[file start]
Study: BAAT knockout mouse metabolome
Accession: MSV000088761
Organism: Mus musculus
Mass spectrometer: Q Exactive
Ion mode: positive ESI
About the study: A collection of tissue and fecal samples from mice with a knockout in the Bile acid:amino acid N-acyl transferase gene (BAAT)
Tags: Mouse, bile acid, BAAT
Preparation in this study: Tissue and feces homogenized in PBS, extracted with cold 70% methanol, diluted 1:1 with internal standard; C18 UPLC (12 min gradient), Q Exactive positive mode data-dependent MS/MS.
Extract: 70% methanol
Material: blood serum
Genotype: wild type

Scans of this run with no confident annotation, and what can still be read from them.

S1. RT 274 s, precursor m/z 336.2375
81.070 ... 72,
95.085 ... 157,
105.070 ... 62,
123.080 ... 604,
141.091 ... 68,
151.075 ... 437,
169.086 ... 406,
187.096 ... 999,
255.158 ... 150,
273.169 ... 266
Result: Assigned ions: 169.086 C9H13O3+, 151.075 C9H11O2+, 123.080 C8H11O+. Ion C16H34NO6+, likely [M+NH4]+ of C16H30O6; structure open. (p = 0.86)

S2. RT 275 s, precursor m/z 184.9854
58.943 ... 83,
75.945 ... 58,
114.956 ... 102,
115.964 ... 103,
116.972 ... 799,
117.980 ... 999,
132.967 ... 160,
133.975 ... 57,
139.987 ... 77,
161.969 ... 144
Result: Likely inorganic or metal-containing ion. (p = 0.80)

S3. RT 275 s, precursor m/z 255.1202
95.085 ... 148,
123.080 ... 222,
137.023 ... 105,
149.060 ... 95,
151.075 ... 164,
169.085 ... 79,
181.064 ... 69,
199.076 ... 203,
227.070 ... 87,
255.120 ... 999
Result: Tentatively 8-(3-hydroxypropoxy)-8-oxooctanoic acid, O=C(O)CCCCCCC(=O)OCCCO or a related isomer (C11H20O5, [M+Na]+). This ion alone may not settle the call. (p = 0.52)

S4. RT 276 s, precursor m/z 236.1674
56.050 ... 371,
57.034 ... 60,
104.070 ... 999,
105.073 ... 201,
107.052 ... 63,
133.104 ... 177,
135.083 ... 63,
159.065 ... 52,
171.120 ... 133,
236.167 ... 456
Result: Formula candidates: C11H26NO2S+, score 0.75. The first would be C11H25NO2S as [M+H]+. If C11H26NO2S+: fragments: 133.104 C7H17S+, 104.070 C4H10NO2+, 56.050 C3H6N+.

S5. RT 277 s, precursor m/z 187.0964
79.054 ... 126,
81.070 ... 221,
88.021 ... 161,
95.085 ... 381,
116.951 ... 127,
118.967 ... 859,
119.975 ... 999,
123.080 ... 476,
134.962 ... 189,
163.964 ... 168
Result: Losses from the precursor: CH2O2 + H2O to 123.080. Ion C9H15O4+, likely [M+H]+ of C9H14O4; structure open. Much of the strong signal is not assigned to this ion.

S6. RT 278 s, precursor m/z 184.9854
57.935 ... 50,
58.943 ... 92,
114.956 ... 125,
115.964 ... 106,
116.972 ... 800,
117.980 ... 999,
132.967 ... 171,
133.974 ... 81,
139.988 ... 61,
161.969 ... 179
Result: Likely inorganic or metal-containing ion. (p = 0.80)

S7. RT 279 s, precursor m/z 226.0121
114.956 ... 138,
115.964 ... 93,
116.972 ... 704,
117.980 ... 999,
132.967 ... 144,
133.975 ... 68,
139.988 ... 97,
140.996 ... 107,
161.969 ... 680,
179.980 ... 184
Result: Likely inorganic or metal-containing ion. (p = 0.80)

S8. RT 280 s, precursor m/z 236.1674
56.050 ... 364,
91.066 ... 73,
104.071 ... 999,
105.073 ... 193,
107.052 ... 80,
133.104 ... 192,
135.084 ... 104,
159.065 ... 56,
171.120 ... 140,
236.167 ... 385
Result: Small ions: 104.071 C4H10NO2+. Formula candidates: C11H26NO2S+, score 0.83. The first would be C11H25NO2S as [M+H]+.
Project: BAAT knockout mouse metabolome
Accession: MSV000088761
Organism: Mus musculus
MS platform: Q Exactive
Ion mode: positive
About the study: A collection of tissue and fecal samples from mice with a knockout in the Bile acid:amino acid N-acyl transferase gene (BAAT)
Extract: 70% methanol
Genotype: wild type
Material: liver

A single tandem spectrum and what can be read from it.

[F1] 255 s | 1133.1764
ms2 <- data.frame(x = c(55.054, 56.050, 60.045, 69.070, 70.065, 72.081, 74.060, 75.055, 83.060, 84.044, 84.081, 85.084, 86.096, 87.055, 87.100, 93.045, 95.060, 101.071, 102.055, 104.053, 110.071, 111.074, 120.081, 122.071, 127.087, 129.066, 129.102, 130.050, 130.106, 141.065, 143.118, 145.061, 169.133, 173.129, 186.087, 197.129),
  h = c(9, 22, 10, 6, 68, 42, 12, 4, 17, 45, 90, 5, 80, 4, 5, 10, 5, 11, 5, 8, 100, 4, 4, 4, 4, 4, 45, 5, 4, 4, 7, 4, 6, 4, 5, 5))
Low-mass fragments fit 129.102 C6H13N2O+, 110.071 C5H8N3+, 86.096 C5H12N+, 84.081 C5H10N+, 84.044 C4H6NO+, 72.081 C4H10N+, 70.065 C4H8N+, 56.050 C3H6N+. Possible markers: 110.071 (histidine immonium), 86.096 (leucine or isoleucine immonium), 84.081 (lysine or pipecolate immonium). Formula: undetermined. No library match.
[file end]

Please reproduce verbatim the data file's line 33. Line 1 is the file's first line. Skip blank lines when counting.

133.975 ... 57,